Politics

This Is Why We Went For The ‘Big Chop’

“She has so much hair.” The first words the doctor said to my mother when I was born. Curly, thick black hair just like my mum’s. And it’s been an important part of my life ever since. From sitting in between my aunty’s legs getting my braids done to enduring relaxer, as a young girl I learned that doing your hair as a Black woman means time, effort – and some pain.

India Arie sang: “I am not my hair, I am not this skin, I am the soul that lives within.” And technically, it’s true. I am more than my hair. I’m the person who just happens to have this hair on her head. But reality hasn’t reflected that. Years of conditioning have tied my identity closely to whatever hairstyle I’m wearing that day, that month or that year.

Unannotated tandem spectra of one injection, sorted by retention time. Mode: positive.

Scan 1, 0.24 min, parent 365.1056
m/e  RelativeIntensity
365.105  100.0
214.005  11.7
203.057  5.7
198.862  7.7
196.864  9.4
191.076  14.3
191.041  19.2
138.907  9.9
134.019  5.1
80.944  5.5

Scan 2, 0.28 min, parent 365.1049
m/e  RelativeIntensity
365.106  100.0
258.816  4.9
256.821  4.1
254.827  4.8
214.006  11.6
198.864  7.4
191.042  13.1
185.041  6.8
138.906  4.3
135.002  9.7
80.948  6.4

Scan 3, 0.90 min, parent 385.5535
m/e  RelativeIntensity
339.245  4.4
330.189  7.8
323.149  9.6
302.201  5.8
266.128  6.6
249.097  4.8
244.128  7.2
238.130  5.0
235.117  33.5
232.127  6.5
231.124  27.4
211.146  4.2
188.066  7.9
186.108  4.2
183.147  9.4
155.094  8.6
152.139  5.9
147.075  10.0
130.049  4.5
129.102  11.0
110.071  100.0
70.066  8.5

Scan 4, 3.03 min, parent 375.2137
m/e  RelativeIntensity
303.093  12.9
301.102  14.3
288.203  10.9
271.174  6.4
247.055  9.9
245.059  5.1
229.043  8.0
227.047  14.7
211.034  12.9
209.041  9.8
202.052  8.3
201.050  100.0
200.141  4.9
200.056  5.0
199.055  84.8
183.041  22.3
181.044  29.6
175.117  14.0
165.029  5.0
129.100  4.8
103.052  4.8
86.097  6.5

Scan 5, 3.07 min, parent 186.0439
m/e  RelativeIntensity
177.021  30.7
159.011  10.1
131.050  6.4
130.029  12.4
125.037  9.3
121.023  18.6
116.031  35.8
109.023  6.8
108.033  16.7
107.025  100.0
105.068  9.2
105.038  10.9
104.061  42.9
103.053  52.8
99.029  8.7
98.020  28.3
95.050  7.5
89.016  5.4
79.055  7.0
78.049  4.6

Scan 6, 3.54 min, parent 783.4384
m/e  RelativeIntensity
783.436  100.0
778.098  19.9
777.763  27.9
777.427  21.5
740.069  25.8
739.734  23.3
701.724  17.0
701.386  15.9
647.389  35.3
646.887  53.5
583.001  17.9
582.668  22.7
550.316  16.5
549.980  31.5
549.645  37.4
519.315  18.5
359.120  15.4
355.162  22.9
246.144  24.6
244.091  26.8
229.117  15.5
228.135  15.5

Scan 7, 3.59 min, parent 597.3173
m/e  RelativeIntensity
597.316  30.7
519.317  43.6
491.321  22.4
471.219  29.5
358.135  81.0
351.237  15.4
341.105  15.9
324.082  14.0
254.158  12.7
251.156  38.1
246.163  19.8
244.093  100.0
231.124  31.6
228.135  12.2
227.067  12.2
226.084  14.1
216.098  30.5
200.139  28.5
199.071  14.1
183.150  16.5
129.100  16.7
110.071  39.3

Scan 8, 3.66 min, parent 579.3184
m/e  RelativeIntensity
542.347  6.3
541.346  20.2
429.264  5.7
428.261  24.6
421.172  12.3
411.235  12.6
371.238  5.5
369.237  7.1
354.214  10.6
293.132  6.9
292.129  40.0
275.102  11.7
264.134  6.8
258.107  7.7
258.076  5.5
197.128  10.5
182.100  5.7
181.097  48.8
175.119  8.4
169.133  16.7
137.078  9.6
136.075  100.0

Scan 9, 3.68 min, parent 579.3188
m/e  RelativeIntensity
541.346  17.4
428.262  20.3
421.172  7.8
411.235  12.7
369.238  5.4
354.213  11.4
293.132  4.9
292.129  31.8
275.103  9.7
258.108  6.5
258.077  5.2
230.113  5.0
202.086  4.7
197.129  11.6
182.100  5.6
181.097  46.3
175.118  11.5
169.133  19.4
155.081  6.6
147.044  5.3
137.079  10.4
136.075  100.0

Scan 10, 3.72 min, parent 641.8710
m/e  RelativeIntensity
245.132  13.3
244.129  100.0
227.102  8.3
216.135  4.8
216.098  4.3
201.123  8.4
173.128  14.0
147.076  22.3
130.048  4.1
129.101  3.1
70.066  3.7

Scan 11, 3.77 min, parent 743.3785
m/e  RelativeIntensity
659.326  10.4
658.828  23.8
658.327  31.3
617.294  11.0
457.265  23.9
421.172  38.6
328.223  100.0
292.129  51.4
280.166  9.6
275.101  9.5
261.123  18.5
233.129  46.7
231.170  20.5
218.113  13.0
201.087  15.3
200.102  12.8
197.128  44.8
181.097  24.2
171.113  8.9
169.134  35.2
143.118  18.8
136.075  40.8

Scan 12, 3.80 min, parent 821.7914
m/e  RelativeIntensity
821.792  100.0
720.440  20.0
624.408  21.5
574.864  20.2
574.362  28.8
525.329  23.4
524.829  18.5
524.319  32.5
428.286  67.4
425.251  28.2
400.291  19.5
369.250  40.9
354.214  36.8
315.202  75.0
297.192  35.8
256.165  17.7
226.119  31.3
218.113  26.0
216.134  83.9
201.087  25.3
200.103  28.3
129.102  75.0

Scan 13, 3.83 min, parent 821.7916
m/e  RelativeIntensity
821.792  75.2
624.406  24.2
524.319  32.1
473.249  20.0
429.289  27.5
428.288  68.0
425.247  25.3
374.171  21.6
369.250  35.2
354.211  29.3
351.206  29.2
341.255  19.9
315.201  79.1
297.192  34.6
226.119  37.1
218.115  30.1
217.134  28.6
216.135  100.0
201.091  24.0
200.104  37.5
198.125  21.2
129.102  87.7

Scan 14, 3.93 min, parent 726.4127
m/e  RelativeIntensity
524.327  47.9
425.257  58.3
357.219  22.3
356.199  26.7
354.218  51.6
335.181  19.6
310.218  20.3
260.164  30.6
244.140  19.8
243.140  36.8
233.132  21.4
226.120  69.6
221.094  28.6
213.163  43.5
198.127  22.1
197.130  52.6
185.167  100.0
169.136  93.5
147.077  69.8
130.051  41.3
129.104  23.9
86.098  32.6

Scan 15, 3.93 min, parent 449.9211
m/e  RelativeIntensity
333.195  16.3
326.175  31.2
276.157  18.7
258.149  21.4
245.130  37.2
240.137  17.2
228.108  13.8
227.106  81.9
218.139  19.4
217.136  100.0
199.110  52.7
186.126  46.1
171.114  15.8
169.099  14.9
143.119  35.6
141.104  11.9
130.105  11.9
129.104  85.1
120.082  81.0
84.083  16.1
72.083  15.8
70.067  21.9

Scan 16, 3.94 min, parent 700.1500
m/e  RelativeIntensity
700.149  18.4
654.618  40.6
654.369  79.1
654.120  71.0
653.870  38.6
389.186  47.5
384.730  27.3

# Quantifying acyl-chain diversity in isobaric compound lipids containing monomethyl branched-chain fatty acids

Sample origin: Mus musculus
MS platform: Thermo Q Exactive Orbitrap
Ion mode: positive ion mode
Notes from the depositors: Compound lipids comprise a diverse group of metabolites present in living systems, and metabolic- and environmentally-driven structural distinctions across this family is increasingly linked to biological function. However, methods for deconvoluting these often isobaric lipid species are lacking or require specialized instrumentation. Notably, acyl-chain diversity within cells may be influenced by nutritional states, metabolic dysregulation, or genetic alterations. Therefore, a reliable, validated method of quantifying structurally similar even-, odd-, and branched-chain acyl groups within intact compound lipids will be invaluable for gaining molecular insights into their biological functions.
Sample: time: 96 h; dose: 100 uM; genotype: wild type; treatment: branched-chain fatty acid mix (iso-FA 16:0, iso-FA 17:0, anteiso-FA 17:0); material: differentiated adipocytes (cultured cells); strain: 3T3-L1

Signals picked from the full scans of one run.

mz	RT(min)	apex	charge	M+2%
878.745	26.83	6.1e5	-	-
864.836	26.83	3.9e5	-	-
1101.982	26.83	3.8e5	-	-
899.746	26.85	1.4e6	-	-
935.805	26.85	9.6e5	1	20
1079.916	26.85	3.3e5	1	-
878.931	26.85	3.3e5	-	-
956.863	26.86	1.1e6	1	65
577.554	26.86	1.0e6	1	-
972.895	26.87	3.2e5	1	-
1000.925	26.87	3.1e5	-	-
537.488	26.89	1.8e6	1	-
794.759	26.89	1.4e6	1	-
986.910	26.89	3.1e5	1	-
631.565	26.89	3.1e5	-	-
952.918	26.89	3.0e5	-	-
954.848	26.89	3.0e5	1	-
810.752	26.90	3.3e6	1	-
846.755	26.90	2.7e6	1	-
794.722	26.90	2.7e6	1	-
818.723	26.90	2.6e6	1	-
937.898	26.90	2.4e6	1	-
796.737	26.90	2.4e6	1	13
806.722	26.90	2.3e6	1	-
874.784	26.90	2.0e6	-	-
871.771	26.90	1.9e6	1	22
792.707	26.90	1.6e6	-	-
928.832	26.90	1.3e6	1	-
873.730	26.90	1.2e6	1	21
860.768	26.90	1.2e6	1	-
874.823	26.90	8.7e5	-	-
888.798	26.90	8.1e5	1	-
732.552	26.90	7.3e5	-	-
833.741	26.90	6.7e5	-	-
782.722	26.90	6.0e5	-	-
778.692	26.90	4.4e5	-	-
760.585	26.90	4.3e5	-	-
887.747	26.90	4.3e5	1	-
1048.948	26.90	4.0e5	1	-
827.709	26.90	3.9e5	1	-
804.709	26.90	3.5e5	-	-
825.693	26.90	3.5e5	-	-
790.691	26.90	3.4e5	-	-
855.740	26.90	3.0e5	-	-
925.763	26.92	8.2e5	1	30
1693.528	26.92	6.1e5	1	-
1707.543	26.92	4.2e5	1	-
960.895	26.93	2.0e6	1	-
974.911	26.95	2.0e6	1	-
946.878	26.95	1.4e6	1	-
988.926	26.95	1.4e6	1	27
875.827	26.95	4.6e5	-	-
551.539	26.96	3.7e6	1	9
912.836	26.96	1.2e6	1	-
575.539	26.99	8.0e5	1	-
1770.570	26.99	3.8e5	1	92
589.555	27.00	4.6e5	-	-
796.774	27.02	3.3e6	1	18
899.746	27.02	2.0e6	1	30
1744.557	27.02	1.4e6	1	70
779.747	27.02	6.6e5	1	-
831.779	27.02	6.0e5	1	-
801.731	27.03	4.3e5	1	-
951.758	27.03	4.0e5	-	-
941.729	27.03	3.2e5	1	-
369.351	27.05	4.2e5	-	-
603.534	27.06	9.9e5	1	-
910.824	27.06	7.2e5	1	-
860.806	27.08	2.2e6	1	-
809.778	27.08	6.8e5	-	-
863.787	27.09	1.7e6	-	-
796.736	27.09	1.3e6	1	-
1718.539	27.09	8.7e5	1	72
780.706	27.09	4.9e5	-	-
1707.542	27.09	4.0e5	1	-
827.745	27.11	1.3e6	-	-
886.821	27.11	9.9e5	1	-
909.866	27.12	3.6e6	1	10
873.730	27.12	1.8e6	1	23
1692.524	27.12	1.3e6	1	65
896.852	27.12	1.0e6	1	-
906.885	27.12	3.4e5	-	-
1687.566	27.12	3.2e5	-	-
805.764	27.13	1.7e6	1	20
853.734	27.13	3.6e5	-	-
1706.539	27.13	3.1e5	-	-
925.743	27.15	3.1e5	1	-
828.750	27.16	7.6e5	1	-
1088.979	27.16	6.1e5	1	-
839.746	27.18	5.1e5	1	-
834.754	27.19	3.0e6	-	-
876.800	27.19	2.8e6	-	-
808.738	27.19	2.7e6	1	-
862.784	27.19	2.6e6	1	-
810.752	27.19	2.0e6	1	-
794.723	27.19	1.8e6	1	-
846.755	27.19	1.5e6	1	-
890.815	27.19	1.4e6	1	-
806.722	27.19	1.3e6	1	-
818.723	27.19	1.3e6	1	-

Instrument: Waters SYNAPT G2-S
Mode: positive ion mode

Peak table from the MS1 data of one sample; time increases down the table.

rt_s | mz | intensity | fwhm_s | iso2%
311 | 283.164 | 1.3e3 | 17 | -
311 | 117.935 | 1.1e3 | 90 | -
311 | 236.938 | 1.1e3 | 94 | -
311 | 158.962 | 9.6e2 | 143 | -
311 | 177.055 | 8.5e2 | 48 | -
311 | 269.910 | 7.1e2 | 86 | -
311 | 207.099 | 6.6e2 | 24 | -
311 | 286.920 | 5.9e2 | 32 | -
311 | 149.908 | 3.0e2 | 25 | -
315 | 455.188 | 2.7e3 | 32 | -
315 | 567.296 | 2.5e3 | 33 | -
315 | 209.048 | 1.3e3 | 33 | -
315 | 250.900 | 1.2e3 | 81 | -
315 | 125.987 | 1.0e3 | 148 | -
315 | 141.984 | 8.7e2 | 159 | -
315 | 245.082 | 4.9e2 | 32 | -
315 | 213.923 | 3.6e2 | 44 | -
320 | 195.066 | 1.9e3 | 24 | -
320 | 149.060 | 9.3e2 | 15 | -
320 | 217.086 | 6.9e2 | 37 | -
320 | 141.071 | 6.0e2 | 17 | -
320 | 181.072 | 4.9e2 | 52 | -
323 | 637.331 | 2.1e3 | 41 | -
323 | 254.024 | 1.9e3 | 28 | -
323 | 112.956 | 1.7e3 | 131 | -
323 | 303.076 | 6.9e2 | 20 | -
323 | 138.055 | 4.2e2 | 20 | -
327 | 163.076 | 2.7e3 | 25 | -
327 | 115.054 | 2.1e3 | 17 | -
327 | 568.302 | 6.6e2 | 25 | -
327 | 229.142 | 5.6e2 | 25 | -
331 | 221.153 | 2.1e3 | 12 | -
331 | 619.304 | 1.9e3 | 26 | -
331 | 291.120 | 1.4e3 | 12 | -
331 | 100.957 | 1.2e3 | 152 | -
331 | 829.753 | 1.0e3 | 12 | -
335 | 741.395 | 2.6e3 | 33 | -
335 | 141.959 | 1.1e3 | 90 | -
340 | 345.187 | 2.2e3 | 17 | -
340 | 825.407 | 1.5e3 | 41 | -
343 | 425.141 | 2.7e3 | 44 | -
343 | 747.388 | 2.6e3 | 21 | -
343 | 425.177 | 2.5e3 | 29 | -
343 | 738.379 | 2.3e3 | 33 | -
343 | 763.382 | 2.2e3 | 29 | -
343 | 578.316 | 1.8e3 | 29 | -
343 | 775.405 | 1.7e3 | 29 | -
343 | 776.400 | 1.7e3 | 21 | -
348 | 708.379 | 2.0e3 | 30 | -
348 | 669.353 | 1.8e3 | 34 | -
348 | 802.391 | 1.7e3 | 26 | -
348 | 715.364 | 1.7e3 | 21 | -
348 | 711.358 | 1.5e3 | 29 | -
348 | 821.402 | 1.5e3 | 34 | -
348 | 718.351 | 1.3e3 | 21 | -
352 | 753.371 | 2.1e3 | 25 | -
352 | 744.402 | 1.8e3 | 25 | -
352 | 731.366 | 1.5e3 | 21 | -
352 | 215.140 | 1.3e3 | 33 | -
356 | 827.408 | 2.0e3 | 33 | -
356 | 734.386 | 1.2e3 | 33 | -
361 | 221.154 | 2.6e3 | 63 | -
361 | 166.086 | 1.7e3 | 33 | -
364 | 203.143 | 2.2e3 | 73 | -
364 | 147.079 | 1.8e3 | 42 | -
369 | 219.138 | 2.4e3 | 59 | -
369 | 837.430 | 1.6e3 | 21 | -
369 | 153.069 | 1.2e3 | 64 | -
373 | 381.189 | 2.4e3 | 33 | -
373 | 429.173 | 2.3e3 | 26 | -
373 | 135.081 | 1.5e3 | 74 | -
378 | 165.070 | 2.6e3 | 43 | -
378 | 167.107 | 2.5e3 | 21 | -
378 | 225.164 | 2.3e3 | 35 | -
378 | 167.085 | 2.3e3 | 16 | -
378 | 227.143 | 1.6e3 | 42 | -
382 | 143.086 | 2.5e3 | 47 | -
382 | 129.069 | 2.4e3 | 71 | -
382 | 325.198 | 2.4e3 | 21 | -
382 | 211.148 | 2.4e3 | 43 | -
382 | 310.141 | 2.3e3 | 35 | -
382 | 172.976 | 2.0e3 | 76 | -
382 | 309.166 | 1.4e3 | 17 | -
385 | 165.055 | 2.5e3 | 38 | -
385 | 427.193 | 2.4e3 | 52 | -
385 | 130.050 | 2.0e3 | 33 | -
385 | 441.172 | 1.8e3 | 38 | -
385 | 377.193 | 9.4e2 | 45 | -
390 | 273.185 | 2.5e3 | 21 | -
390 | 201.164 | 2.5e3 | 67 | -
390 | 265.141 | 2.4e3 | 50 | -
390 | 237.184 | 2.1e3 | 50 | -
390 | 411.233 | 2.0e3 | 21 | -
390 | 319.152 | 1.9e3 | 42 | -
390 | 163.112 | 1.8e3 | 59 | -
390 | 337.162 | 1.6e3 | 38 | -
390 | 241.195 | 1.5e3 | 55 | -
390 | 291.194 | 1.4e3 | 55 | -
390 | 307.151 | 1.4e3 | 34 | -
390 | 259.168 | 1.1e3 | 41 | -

If you’d ask me how I feel about my hair, I’d tell you I love it and this isn’t a lie. I do, especially as I was fortunate to be raised by a Black woman who affirmed my natural hair. In secondary school, I was always the girl with braids and to this day, they’re one of my favourite hairstyles. I would sometimes relax my hair, but only really for special occasions, and my mum forbid me from having weave until I was able to afford it. This meant I was forced to love my hair way before the natural hair movement asked me to – and it worked.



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